According to reports, the Planning Commission has set up a task force to assess technology that can convert waste to energy—some experts have likened it to putting the cart before the horse.
In his budget speech in February, finance minister P. Chidambaram had announced support for such programmes.
“India tosses out several thousand tonnes of garbage each day,” he had said. “We will evolve a scheme to encourage cities and municipalities to take up waste-to-energy projects in PPP (public private partnership) mode which would be neutral to different technologies.”
The government is yet to determine whether there is suitable technology that can efficiently utilize waste generated by Indian cities.
The task force set up in June and headed by Plan panel member K. Kasturirangan will also design a model scheme for PPP projects. It met for the second time on Thursday.
“We are not in a position to go to the FM (finance minister) right now to tell him this is how you should translate your offer,” said Planning Commission deputy chairman Montek Singh Ahluwalia. “We have to work on a scheme to have states vie for it, but the problem is that it is not the case that there is a well-tried technology that works.”
Experts were critical of the plan, saying that such projects haven’t been a success in the country.
Older plants in Vijayawada, Delhi, Hyderabad and Lucknow have been shut for reasons ranging from low calorific value waste to poor segregation to opposition from people living in the neighbourhood to lack of financial viability.
The government should have first evaluated all their technology options for disposal of solid waste before picking waste-to-energy plants specifically, said Ravi Agarwal, founder director at Toxics Link, a Delhi-based not-for-profit.
“It is also important to analyse technologies in the social setting,” he said. “We need a technology which can solve the waste problem in the country and, at the same time, will not affect the livelihood of the wastepickers in the country. The task force should look into it,” he said, adding that recycling was one of the best options for India.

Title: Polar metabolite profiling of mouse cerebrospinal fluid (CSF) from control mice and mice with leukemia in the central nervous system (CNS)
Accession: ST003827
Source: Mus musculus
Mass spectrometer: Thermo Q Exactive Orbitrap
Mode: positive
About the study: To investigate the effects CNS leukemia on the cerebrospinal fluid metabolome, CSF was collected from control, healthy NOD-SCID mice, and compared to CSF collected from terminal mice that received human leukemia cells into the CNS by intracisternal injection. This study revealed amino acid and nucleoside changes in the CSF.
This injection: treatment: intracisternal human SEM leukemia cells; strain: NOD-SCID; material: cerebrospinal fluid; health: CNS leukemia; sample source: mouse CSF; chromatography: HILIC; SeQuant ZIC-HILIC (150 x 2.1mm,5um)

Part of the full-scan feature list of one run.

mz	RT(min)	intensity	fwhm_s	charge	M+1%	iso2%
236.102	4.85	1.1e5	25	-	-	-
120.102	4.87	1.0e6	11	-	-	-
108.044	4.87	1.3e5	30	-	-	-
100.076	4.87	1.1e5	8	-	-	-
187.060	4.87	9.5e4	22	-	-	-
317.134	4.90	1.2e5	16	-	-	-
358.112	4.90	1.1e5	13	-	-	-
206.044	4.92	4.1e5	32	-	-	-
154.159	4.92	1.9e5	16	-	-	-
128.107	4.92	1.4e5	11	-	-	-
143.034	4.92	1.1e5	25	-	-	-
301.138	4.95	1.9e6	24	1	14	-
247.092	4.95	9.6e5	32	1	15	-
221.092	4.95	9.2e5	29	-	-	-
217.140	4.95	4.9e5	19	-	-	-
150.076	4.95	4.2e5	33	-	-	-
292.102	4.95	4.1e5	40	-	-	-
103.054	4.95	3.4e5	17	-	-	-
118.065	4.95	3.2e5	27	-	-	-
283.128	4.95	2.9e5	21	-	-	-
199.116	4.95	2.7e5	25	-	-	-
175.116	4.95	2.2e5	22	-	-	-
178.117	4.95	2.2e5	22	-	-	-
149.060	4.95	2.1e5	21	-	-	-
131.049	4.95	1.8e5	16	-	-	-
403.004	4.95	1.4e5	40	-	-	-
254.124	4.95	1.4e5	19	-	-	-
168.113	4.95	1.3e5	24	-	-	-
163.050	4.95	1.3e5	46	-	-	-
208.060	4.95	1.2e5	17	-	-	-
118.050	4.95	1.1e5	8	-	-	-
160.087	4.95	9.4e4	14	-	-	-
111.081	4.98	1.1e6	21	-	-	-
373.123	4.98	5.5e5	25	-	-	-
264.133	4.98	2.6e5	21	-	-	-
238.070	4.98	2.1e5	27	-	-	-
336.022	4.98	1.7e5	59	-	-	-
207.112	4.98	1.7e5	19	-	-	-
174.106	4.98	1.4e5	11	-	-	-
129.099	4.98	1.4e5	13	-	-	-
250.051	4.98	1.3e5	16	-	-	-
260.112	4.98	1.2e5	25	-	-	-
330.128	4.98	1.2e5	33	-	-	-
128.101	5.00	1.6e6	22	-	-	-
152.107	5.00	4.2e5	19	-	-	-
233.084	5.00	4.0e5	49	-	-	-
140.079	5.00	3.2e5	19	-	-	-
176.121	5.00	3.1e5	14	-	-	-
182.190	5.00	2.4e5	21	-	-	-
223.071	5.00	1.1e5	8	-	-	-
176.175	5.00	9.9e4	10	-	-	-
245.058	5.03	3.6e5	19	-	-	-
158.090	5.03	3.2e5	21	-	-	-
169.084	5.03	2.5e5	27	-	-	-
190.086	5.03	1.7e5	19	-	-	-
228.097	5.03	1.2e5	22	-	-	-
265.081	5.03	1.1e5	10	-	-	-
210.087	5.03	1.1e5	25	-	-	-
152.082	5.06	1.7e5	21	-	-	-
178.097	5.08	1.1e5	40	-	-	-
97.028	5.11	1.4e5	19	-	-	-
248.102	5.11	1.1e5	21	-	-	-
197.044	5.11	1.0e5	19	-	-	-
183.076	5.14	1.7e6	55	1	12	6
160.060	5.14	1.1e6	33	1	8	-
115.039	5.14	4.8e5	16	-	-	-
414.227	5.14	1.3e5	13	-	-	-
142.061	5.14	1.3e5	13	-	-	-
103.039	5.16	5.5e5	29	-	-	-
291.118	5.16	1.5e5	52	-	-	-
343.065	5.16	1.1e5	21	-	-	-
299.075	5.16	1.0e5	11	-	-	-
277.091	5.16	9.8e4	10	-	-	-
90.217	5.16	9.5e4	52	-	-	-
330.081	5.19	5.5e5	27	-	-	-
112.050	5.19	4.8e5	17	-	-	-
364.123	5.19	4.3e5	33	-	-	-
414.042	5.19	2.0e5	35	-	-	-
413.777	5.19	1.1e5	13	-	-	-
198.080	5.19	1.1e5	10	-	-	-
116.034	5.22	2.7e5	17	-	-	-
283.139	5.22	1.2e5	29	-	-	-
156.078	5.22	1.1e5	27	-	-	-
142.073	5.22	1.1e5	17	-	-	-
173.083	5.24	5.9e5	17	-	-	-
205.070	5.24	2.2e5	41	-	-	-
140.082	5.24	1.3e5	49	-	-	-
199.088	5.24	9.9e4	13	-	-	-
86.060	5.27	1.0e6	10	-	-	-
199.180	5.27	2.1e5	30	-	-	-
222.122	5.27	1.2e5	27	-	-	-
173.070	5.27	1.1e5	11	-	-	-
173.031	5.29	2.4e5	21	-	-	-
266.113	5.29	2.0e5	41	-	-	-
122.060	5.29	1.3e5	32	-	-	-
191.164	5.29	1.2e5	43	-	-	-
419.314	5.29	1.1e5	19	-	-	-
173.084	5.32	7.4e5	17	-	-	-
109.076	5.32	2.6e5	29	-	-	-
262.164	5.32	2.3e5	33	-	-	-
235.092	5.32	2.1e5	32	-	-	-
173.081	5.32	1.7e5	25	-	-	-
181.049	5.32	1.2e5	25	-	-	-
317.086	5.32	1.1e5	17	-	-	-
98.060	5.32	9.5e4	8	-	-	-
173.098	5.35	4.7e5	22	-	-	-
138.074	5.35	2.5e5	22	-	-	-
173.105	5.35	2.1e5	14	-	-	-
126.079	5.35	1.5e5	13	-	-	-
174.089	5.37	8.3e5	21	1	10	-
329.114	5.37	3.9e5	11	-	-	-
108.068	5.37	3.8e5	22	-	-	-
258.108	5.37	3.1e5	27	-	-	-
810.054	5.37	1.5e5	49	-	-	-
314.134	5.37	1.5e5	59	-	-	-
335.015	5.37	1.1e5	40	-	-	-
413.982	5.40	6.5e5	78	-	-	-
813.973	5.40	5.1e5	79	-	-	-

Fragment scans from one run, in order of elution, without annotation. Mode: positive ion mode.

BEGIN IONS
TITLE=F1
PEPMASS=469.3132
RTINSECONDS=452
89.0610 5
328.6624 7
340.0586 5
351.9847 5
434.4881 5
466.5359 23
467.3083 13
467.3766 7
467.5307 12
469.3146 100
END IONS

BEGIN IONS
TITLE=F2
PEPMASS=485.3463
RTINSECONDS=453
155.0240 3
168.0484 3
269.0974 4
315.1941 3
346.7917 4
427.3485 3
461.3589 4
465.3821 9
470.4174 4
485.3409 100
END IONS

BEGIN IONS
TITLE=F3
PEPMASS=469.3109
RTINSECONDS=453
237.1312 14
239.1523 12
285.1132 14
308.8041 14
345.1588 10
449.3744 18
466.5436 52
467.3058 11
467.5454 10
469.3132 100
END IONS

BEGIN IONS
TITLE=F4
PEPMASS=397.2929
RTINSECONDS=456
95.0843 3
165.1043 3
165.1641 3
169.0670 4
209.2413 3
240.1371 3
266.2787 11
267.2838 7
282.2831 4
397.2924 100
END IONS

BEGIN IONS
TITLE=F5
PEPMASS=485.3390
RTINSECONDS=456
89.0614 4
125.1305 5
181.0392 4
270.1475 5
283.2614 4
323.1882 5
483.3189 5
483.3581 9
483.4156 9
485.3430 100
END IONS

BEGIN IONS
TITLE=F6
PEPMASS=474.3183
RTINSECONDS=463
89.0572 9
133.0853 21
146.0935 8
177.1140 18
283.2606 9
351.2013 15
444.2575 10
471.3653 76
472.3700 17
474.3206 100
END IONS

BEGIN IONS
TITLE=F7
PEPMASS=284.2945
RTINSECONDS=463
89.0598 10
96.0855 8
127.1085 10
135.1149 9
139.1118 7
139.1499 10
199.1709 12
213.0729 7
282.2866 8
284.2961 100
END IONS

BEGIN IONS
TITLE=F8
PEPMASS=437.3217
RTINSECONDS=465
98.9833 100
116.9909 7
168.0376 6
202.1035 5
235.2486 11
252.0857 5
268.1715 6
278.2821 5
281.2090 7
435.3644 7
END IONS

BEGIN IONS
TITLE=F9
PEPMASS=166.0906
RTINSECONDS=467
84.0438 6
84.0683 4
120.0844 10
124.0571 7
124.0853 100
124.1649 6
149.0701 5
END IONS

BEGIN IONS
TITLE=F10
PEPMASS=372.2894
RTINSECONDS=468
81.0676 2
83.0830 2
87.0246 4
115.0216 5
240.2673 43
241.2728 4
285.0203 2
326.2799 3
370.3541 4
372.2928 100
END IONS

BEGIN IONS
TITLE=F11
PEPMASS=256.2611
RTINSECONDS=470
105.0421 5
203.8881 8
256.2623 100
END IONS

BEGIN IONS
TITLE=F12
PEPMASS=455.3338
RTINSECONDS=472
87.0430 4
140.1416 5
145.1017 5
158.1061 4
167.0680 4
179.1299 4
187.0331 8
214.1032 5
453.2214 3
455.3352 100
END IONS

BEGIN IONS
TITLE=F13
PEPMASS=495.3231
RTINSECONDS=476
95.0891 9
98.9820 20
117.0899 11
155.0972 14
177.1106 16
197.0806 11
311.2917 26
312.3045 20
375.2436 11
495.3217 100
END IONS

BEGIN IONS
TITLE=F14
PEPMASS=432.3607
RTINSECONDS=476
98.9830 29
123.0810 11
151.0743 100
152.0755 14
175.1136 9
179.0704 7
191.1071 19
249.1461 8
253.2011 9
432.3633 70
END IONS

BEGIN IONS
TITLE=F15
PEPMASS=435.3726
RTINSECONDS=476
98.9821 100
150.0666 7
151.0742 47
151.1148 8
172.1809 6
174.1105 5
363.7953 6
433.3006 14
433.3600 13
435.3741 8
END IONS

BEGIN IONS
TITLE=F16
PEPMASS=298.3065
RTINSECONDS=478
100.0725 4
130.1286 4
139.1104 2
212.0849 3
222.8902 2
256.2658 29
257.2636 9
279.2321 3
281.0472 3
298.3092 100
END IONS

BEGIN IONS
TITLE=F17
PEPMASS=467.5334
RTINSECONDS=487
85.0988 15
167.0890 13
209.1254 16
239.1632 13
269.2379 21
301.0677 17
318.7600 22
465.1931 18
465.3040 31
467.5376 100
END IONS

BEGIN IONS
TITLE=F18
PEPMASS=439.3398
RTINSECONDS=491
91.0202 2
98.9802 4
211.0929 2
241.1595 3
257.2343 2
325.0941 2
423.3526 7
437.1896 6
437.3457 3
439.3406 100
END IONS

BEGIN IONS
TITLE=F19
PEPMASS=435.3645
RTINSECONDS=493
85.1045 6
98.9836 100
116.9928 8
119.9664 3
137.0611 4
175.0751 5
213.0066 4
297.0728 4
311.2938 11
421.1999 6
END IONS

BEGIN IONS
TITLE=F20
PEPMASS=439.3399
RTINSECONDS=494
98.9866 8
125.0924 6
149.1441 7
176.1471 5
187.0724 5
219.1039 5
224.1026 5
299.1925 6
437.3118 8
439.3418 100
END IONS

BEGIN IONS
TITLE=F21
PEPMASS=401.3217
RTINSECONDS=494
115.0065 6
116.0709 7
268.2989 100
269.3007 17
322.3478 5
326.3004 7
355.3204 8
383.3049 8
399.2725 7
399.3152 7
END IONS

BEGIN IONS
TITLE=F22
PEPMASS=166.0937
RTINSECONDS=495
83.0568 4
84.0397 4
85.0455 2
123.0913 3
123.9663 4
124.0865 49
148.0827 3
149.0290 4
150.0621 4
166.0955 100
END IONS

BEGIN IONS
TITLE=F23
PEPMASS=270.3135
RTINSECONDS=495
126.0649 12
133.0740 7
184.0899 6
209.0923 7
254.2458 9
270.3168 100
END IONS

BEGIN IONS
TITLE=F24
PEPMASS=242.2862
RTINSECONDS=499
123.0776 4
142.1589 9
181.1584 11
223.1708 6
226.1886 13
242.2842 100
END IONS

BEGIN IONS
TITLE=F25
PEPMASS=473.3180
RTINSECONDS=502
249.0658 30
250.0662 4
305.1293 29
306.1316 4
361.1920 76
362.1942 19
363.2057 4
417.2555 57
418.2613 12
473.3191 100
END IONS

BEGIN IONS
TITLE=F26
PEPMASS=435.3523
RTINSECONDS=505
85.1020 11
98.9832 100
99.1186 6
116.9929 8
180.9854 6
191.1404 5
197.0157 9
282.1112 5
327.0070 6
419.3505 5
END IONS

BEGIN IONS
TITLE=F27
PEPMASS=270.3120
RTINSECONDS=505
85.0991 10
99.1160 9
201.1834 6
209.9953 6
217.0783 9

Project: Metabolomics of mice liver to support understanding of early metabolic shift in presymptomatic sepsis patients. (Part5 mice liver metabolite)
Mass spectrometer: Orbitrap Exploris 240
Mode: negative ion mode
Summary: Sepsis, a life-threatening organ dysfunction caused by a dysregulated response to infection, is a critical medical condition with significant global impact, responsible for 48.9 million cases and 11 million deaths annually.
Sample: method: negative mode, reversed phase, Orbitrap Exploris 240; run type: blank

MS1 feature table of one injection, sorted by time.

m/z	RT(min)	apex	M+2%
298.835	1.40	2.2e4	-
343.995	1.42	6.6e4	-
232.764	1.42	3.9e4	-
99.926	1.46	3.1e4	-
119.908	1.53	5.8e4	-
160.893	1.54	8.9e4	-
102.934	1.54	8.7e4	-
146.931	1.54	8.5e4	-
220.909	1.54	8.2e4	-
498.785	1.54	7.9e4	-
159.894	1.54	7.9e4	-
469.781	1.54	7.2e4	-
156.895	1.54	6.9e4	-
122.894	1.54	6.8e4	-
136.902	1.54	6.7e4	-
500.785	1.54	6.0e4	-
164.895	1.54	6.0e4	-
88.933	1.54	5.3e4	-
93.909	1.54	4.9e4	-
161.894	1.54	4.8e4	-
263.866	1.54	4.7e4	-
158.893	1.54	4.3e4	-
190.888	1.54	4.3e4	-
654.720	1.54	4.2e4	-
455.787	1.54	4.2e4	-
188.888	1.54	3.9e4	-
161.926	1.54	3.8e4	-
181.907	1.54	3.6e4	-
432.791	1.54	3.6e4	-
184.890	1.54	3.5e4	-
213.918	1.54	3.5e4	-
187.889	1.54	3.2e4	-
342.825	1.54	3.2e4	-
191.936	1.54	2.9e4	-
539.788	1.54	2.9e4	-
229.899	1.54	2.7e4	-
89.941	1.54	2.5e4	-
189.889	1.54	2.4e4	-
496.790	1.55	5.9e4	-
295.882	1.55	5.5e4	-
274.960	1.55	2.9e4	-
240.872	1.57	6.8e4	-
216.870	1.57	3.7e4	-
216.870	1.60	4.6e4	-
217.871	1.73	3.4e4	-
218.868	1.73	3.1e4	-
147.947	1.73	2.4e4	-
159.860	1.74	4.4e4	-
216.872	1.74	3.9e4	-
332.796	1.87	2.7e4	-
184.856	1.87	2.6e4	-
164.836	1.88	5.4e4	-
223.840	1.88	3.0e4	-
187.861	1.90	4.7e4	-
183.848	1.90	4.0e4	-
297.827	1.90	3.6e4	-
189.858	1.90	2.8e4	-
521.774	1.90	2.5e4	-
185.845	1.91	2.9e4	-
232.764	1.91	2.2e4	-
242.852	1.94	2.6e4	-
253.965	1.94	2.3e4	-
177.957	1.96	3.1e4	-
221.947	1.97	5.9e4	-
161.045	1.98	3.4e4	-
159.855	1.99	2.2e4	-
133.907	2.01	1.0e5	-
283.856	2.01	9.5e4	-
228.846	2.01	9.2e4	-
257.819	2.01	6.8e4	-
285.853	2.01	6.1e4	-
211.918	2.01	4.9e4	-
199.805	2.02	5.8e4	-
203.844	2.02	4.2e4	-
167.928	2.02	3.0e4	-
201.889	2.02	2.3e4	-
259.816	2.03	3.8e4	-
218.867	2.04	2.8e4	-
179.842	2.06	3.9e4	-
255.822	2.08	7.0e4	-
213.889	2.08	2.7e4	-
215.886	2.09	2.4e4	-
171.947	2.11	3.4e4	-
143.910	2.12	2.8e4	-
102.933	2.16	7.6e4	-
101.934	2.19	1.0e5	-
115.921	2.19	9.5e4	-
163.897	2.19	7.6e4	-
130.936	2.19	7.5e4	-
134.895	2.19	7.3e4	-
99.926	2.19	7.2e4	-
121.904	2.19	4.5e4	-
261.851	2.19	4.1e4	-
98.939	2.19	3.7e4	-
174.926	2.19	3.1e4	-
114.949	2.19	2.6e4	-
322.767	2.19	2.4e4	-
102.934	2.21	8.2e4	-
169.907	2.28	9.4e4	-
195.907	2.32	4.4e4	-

Ahluwalia said the task force was seeking to determine a viable process.
“The experience is very mixed with respect to technologies—different cities have done differently,” he said.
Agarwal said waste-to-energy technology should not be implemented in the country without the control framework.
“These plants emit a lot of toxins and we don’t have a regulatory system in place. The government is imposing this technology without seeing the whole picture,” he said.
Germany took 50 years to develop a regulatory system for waste-to-energy plants and India hasn’t even started, Agarwal added.
“The experience in Delhi is just bad,” Ahluwalia said, referring to the waste-to-energy plant in the national capital.
“People claim there are far too much dioxins and furans. Delhi denies that but I am not sure there is any monitoring and that is the real problem,” he said.
An expert committee constituted by the National Green Tribunal recently found that a waste-to-energy plant operating at Okhla in Delhi received waste that was not sufficiently segregated and emitted particulate matter and dioxins and furans far in excess of permissible limits.
Segregation of waste is critical, Agarwal said. “You need to have different waste fields for the plant, not like here, where plastic, medical syringes and wet waste, all is thrown as one,” he said.
In his budget speech, Chidambaram had said the government would support municipalities in implementing waste-to-energy projects through repayable grants, low-cost capital and viability gap funding.
The ministry of new and renewable energy already has a scheme that provides a subsidy of Rs.2 crore per megawatt generated in waste-to-energy plants. An earlier version of the scheme was in operation since 2007.
A ministry official, speaking on condition of anonymity, said there are no guidelines on technology for its subsidy scheme, except a Supreme Court order against biomethanation plants where waste is not segregated at source.